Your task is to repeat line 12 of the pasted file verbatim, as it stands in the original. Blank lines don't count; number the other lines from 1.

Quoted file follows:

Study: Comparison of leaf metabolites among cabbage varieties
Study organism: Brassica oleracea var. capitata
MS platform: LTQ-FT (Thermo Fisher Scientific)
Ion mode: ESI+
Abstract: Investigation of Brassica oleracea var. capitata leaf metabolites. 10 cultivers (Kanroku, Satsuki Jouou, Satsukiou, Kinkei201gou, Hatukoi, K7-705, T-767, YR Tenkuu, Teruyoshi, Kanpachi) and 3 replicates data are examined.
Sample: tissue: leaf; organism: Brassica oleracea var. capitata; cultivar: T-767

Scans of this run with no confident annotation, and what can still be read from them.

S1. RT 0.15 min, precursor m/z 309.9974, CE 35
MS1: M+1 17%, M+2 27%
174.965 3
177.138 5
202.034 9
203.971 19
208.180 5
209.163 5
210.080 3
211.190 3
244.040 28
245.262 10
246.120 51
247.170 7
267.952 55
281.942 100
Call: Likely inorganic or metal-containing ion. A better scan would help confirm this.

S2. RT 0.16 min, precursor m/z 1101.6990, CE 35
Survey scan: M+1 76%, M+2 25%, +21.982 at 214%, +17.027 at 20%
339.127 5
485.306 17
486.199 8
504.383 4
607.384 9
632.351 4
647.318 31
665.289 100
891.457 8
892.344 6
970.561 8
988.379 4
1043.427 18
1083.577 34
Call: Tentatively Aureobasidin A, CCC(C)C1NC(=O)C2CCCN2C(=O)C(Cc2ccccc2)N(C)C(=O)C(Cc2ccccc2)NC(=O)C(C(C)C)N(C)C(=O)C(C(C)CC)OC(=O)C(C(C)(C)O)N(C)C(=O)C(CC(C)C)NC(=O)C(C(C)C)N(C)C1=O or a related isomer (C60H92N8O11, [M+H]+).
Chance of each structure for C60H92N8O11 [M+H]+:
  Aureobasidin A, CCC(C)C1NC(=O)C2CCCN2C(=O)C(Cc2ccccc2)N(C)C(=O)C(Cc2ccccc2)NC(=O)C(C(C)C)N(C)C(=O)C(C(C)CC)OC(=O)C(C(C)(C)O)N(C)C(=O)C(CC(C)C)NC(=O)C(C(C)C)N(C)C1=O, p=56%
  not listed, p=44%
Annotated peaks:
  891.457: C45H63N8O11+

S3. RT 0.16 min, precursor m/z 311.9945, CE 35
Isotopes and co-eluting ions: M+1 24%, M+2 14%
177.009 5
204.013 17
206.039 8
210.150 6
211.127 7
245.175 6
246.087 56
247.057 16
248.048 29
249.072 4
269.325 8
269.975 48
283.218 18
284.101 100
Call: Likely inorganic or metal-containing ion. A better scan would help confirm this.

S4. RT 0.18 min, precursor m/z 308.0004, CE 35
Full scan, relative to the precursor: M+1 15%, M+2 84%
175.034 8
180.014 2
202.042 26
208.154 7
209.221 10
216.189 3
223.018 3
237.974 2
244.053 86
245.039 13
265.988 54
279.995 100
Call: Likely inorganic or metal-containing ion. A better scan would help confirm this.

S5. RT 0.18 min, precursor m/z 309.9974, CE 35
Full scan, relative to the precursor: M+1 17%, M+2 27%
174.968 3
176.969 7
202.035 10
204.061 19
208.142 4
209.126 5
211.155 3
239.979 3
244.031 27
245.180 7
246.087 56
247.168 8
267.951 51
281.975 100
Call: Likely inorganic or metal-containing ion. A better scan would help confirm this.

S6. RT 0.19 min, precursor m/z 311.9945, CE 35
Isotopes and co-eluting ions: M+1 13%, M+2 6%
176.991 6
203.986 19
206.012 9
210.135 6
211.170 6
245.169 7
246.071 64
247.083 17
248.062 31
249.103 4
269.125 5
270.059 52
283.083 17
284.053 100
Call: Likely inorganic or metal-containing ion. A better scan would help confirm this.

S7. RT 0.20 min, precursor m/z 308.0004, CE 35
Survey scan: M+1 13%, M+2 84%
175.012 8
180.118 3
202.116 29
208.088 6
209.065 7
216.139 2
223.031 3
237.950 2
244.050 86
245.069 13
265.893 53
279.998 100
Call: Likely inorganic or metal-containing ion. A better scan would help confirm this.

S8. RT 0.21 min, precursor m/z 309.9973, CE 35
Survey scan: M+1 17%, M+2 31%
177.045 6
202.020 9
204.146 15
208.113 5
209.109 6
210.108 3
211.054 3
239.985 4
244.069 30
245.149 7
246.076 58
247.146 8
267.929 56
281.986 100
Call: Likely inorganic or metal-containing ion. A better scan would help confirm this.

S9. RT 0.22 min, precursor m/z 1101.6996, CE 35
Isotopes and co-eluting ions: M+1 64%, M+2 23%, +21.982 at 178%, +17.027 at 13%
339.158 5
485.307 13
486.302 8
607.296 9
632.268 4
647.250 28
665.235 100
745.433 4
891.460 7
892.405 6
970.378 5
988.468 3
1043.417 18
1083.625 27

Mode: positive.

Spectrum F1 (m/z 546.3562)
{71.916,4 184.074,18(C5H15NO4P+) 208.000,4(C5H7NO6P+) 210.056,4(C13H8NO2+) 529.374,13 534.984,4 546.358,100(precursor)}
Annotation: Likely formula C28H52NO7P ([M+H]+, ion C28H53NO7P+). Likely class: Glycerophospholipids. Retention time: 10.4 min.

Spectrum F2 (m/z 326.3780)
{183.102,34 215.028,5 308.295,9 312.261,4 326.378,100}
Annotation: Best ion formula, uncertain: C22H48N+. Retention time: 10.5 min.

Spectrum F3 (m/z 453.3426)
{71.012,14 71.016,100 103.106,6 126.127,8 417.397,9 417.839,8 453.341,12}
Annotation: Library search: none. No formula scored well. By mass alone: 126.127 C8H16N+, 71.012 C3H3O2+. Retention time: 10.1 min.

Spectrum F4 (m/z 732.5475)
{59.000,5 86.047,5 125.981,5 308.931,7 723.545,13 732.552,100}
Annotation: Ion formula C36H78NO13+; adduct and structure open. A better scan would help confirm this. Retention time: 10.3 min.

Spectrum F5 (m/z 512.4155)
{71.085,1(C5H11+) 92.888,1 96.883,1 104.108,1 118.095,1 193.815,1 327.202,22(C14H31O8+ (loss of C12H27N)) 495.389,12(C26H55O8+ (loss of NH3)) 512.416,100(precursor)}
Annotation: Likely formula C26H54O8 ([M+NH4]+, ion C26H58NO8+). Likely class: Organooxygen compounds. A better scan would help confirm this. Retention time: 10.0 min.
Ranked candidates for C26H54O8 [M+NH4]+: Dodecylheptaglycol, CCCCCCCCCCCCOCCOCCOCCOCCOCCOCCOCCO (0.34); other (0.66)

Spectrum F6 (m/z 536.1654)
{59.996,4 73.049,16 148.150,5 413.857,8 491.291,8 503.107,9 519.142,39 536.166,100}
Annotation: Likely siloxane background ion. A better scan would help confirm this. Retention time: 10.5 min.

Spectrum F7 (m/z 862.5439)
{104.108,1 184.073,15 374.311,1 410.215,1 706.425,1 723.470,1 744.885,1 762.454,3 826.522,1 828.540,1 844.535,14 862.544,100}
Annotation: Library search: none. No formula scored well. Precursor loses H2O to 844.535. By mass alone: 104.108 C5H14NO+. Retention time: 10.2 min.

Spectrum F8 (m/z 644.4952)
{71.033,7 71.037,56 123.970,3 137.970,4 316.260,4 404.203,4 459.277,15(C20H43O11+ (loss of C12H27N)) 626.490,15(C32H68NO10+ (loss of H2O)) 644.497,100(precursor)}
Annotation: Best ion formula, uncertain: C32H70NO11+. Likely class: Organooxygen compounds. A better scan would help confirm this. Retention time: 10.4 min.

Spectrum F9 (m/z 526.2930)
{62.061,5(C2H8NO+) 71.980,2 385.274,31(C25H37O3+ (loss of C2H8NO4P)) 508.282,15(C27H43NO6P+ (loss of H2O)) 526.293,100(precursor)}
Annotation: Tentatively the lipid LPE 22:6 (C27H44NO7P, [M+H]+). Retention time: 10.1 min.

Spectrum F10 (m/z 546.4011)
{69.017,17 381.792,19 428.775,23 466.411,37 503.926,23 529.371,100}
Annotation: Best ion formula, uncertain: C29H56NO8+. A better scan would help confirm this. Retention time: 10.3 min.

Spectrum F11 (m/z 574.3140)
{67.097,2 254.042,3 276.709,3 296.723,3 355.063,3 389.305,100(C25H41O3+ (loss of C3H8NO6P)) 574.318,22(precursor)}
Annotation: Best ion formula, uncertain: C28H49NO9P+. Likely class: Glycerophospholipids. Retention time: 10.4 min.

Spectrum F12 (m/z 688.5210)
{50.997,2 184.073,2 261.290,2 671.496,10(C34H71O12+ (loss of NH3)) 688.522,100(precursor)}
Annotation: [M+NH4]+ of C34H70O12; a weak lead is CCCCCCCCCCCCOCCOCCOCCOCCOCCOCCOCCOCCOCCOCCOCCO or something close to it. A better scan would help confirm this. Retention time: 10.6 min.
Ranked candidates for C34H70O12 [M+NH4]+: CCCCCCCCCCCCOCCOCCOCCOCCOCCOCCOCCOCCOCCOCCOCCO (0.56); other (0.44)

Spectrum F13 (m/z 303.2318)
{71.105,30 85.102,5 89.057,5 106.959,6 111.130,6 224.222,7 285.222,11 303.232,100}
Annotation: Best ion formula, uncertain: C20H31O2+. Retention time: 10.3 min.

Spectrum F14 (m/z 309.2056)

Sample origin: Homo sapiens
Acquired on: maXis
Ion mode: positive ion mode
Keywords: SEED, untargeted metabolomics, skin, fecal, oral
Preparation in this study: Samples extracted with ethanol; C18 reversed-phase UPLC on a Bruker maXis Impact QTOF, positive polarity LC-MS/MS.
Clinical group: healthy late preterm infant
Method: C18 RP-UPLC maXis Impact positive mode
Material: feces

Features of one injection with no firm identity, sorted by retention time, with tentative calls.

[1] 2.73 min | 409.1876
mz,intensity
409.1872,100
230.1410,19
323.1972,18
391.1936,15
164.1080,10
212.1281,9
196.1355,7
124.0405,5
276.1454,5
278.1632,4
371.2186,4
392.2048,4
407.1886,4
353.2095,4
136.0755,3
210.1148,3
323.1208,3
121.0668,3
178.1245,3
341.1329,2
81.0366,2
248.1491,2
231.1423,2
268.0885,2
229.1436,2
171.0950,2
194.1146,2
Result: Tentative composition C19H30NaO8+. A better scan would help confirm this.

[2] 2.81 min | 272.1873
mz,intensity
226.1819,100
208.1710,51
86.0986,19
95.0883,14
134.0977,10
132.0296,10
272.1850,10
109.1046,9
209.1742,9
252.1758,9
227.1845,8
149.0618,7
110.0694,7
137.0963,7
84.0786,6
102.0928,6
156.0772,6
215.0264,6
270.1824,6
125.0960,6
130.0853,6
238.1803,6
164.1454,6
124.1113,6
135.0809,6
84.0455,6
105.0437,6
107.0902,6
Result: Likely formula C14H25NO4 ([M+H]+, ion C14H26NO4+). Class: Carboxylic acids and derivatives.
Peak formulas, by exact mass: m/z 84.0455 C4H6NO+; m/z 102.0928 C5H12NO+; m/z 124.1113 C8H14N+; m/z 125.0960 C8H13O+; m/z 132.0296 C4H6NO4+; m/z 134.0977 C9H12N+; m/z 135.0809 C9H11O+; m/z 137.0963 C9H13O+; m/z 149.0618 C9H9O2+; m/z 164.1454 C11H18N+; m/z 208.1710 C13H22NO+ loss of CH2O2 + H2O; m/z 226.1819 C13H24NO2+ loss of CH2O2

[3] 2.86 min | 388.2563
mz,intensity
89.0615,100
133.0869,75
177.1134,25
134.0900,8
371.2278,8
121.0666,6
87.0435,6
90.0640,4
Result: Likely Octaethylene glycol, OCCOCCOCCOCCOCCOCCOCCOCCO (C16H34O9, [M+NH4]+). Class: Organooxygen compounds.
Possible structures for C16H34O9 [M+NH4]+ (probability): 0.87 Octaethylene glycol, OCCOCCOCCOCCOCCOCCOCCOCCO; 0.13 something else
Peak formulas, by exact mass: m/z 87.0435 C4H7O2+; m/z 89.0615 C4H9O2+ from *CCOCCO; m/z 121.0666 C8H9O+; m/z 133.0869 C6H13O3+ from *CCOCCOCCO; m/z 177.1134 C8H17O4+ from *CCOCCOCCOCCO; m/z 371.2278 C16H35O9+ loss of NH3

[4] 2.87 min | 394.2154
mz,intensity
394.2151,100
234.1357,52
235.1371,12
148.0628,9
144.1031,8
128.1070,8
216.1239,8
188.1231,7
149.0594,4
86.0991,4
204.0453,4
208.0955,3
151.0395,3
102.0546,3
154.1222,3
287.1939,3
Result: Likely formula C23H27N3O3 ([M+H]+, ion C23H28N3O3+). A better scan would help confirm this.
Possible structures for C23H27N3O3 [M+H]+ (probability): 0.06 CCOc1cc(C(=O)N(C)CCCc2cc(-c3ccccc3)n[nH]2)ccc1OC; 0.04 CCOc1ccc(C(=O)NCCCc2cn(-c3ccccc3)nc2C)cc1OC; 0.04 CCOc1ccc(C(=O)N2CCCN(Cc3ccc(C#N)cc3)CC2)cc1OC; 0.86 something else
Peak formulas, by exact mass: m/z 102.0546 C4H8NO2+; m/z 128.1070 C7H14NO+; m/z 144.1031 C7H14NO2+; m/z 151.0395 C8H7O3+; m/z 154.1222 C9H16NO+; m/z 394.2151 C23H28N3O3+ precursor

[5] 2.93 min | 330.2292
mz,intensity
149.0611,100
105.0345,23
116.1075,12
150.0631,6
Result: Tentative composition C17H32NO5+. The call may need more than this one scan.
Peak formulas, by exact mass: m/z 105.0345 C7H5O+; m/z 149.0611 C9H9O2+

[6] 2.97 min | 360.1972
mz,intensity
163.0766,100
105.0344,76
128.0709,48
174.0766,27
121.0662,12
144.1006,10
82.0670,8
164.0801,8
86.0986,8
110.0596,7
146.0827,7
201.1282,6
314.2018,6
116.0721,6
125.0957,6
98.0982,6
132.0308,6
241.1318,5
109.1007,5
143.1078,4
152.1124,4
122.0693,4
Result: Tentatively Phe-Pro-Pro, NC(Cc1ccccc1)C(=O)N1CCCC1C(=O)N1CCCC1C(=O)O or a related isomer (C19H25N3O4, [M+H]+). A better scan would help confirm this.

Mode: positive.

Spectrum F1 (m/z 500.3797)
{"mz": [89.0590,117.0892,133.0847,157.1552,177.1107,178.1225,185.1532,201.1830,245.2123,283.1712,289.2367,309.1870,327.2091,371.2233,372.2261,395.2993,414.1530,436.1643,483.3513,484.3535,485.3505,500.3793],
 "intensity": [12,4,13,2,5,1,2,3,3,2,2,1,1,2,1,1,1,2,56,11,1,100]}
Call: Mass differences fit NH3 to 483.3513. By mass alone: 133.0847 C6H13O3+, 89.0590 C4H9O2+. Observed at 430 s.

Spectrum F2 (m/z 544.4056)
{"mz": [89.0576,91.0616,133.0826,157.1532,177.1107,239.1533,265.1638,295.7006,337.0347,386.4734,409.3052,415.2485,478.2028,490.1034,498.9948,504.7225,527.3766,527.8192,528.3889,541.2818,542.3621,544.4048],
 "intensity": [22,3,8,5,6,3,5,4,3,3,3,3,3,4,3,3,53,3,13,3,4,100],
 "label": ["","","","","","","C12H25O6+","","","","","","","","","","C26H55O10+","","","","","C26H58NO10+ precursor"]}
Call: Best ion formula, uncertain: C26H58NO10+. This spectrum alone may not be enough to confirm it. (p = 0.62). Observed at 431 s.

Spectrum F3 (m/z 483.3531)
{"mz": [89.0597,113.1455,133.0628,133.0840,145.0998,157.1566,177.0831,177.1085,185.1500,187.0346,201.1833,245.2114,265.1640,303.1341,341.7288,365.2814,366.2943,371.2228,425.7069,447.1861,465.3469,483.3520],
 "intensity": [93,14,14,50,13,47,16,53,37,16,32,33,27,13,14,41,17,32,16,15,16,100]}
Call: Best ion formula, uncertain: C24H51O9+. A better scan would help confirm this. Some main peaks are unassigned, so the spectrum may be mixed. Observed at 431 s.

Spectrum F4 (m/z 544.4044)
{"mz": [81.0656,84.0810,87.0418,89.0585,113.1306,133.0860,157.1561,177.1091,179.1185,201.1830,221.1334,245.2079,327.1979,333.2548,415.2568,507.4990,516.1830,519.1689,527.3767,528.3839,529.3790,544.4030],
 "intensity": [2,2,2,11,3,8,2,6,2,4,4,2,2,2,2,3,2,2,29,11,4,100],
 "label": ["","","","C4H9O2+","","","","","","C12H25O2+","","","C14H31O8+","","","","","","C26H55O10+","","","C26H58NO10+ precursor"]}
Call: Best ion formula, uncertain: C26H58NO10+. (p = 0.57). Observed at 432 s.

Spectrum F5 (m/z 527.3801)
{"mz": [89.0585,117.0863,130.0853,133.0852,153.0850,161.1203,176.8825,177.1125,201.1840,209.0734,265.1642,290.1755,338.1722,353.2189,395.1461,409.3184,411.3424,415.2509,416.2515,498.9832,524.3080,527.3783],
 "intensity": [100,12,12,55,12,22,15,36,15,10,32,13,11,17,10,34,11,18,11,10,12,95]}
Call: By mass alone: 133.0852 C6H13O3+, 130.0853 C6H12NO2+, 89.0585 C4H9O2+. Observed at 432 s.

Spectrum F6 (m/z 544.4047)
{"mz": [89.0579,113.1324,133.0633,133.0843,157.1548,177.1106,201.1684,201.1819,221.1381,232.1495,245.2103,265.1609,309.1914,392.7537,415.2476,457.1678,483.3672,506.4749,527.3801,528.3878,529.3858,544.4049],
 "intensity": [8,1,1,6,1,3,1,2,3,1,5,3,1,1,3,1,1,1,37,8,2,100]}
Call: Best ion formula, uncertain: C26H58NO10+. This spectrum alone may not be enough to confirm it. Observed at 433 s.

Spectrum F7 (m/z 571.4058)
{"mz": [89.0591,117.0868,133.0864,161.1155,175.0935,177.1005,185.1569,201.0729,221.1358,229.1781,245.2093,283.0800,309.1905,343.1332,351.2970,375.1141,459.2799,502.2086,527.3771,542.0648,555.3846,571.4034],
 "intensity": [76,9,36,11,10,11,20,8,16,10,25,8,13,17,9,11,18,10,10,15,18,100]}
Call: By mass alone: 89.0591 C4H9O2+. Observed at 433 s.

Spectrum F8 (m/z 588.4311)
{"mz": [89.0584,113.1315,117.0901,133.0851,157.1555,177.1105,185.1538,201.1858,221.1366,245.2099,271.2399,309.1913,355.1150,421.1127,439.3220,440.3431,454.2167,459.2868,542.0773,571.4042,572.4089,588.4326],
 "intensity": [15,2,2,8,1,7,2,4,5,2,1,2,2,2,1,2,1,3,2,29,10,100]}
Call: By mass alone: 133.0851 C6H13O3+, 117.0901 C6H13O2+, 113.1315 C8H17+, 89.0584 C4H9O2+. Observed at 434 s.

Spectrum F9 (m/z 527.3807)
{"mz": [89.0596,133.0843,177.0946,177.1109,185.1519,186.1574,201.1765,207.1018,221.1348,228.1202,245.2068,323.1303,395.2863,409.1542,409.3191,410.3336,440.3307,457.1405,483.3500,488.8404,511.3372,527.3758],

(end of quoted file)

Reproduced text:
202.034 9